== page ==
Laura and John Arnold aren’t just philanthropists. The Houston couple, both in their mid-forties, are using their $2 billion foundation to redefine philanthropy. Instead of supporting traditional institutions like hospitals and museums, the Laura and John Arnold Foundation promotes research and statistical analysis by experts that can then be used to create systemic social change. They’re at the forefront of what some have dubbed “Moneyball philanthropy,” after Michael Lewis’s best-selling book about the data-driven Oakland A’s.
“Our work is less about capital campaigns and building infrastructure, where you can say, ‘Here’s a dollar, and this is the brick it built,’ ” says John, once a massively successful energy trader at Enron (he was never implicated in the company’s scandals) who is now retired from the massively successful hedge fund he subsequently created. “We’re more willing to take risks, to say, ‘Here’s a dollar, and there’s a chance that it will have no impact. But there’s a chance that it will have high impact.’ ”
Because both come from the business world—Laura is a Harvard- and Yale-educated attorney and former oil company executive—it’s not surprising that they’re using entrepreneurial approaches to eliminate barriers to social progress. They believe that many of the same problems that afflict corporations—inefficiency, inequality, lack of accountability and transparency—are also present in our civic institutions.
“We understand that governments are by nature risk-averse, so we’re trying to create an infrastructure and a set of ideas that can redirect funds to be more effectively and efficiently spent,” says Laura. “The things that we’ve done, the things that we’ve got on deck, could really be game changers.”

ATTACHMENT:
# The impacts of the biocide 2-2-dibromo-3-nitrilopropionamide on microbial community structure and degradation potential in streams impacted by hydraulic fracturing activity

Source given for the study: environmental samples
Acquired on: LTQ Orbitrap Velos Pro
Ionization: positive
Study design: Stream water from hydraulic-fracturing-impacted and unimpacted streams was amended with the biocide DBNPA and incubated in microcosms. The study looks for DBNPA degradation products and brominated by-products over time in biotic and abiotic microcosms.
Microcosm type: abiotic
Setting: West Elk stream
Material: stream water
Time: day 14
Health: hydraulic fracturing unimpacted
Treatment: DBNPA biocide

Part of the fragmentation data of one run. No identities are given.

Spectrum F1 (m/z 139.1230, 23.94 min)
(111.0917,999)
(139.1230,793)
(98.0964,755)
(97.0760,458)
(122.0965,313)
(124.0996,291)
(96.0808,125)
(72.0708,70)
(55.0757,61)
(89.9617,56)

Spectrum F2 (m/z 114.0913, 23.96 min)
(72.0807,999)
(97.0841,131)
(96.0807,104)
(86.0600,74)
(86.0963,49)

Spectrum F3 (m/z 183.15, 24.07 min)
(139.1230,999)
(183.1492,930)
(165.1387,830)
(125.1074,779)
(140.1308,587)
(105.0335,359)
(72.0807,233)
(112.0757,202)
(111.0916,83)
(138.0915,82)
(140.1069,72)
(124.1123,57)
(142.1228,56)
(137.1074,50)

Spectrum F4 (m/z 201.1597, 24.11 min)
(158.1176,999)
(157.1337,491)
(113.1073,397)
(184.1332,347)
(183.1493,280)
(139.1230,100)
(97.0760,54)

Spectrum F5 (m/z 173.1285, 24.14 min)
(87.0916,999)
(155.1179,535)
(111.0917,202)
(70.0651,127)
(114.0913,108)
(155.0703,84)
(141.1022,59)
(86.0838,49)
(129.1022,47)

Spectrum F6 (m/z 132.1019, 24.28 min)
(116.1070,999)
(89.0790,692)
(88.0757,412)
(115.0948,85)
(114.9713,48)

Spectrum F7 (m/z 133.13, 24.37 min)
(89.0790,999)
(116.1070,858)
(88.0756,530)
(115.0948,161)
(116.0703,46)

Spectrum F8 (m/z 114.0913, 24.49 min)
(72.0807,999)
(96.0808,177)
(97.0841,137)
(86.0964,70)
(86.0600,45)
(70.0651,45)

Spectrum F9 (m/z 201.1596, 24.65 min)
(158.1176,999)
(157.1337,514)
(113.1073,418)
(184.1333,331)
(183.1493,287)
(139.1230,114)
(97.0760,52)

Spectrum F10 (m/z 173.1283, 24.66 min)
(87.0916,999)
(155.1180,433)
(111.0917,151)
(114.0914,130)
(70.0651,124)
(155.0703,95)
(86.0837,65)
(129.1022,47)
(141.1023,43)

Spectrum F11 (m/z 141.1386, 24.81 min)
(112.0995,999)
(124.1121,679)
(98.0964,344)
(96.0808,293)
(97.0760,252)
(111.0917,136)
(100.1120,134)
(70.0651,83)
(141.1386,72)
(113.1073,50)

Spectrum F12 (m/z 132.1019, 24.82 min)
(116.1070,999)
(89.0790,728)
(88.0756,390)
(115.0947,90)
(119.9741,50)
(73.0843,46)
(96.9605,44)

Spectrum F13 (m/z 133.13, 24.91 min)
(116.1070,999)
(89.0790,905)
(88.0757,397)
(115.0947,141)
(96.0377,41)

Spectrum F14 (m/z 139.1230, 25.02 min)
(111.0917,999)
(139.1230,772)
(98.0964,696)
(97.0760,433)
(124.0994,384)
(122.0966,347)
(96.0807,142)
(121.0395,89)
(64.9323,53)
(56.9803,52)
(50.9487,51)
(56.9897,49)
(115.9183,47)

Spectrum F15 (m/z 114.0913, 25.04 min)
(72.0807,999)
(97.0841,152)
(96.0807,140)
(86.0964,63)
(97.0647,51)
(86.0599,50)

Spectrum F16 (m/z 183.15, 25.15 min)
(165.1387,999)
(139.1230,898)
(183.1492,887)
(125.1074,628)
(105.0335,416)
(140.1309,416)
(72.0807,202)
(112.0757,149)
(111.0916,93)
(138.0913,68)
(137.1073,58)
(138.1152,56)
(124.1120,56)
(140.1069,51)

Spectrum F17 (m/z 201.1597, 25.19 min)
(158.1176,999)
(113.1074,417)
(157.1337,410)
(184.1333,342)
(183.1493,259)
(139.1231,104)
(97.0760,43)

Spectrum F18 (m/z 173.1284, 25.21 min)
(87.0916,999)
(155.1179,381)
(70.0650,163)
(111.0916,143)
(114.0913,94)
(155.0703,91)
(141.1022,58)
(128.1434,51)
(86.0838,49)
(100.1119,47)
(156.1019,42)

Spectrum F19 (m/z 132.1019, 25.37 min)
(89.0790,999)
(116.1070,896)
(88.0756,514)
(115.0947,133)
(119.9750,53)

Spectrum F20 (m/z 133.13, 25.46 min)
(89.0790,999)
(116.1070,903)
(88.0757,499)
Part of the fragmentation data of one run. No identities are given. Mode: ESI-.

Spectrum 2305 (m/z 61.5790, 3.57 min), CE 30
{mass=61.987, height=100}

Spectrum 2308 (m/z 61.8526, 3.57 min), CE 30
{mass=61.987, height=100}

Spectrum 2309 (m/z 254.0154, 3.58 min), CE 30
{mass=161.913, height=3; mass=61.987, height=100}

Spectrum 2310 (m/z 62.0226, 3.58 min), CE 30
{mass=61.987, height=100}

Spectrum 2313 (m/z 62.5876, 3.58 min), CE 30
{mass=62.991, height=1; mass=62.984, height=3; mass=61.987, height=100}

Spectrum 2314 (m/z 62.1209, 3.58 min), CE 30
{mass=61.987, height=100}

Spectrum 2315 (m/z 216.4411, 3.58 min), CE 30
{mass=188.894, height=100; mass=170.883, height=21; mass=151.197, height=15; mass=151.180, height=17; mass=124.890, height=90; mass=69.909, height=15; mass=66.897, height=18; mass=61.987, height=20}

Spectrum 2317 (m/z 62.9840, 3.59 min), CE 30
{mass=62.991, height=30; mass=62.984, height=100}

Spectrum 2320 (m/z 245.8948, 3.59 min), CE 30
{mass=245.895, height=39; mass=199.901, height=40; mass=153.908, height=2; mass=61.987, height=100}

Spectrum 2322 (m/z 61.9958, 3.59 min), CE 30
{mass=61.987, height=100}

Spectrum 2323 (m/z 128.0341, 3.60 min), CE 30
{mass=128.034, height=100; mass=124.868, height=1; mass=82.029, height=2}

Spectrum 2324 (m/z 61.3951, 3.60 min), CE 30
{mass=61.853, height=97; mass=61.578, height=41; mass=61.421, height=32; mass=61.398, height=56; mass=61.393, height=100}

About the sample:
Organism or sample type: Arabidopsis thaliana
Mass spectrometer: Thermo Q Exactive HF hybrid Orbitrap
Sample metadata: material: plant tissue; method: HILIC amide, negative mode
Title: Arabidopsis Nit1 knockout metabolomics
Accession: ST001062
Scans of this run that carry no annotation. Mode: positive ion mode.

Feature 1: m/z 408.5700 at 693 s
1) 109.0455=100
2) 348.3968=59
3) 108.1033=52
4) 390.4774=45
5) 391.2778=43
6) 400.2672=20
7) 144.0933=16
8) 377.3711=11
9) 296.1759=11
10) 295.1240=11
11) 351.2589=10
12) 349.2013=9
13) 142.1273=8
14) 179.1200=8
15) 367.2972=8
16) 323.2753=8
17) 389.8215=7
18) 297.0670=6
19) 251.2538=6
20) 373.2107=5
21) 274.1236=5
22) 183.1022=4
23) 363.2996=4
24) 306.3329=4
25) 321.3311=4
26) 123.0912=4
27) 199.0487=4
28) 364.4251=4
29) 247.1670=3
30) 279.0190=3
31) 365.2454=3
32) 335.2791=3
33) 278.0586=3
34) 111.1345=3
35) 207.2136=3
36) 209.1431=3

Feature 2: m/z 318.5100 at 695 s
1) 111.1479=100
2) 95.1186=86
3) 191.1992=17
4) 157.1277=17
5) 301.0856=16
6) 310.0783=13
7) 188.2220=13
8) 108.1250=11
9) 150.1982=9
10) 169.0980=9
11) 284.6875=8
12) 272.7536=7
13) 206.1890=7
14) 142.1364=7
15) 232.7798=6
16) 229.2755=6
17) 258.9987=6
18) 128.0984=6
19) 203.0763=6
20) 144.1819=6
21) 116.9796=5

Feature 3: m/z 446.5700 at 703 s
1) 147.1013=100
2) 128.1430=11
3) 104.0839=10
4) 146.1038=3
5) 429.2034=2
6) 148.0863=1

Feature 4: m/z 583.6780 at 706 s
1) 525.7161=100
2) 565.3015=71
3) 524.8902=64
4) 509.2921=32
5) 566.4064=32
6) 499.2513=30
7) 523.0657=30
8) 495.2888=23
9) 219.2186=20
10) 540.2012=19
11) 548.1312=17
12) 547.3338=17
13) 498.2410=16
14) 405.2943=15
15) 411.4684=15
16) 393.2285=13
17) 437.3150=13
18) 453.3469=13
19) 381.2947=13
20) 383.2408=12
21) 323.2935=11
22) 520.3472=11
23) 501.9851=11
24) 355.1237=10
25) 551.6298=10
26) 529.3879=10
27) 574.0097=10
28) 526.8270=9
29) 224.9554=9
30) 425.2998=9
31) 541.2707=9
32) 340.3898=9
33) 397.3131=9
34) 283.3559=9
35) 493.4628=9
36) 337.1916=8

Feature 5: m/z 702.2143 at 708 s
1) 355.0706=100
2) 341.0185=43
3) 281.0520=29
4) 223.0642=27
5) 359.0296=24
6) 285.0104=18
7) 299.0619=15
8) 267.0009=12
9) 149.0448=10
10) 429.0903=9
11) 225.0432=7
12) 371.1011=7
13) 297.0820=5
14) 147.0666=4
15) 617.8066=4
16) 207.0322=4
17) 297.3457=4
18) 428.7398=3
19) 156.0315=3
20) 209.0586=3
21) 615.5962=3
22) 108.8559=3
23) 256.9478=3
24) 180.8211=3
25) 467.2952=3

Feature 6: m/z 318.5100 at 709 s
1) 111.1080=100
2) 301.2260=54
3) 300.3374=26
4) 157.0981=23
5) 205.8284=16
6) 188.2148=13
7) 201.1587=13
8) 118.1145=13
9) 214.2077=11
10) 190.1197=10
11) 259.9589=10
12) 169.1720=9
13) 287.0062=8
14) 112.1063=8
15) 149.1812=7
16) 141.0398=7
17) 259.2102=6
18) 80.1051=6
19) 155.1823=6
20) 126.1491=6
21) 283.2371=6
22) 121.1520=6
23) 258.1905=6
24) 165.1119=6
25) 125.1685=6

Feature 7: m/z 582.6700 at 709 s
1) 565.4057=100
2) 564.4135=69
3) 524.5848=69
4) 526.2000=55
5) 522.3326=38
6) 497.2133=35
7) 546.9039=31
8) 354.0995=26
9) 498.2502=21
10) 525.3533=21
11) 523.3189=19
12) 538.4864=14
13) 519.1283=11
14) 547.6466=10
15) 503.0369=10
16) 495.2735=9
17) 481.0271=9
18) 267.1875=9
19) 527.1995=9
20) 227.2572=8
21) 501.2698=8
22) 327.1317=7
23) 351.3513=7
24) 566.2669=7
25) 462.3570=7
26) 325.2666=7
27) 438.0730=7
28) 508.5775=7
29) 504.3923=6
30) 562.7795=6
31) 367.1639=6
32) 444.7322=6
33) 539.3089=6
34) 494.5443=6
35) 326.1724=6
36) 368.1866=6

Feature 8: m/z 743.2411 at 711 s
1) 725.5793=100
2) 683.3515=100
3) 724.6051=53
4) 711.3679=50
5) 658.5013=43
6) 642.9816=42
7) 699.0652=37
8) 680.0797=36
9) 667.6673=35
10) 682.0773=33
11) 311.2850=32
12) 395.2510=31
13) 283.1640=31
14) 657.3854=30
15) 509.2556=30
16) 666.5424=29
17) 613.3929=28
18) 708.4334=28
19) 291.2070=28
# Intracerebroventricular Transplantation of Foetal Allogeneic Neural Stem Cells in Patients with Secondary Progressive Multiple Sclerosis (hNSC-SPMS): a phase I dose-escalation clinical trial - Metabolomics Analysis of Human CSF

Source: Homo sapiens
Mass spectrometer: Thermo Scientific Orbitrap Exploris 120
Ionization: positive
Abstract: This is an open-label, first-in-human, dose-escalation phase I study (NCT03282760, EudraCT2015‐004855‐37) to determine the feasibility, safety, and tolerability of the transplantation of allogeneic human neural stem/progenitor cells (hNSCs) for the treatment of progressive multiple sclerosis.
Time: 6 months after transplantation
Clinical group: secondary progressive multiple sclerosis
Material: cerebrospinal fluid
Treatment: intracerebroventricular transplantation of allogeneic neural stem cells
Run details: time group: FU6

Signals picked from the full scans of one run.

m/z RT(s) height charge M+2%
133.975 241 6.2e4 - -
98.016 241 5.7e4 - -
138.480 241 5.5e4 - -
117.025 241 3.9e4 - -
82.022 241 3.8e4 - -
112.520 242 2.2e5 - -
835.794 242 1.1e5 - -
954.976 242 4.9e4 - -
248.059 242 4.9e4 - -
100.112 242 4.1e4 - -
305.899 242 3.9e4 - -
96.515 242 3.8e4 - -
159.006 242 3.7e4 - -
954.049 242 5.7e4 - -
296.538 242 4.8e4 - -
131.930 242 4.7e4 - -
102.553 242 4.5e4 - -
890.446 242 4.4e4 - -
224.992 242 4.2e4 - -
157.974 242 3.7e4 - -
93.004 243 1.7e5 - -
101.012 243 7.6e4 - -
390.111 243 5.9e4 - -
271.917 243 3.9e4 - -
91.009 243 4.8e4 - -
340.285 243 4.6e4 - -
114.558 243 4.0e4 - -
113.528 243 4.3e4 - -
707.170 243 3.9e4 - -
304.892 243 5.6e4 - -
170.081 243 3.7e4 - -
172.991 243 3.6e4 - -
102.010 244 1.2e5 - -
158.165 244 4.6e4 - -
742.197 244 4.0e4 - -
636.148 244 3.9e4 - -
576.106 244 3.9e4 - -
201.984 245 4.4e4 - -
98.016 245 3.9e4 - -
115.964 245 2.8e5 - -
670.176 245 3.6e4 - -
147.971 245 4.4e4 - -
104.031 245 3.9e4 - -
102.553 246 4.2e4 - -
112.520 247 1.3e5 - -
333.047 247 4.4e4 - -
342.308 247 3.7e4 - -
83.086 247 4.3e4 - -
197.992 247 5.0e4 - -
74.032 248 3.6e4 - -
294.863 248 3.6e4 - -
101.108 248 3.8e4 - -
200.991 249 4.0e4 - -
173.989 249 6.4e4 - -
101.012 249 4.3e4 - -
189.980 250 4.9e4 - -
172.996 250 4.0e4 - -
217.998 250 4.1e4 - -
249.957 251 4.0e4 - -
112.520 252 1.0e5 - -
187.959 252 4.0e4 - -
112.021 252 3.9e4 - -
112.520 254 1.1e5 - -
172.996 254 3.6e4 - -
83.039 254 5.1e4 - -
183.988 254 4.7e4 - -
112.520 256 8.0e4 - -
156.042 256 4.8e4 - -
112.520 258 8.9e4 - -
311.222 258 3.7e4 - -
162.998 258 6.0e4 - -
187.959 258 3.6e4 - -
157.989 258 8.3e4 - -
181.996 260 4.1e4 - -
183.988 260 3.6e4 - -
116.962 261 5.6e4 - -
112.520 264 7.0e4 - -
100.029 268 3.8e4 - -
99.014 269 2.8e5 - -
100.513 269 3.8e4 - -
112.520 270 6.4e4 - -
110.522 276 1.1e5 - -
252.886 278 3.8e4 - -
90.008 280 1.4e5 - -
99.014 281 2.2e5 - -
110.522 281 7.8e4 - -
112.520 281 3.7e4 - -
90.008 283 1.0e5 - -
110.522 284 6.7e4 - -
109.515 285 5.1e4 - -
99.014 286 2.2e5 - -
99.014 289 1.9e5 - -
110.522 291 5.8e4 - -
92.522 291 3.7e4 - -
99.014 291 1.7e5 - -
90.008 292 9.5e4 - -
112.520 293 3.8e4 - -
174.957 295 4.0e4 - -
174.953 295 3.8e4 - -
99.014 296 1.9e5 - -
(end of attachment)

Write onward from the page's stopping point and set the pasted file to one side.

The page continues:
The LJAF doesn’t think small. Its current projects include repairing the criminal justice system (the foundation was heavily involved in desperately needed bail reform in Harris County), overhauling education (it supports charter schools like KIPP), and transforming governance (it has been a major player in bringing about pension reform). The Arnolds are also interested in fostering consensus on thorny public health issues like decreasing unwanted pregnancies, reducing gun violence, and bringing down prescription drug prices.
“We like to think that every dollar that goes out the door is a strategic investment,” says Laura of the foundation’s relentlessly empirical approach. “But you have to be willing to pivot at any point if your assumptions aren’t correct or if your research leads you in a different direction.”
This article originally appeared in the December 2018 issue of Texas Monthly. Subscribe today.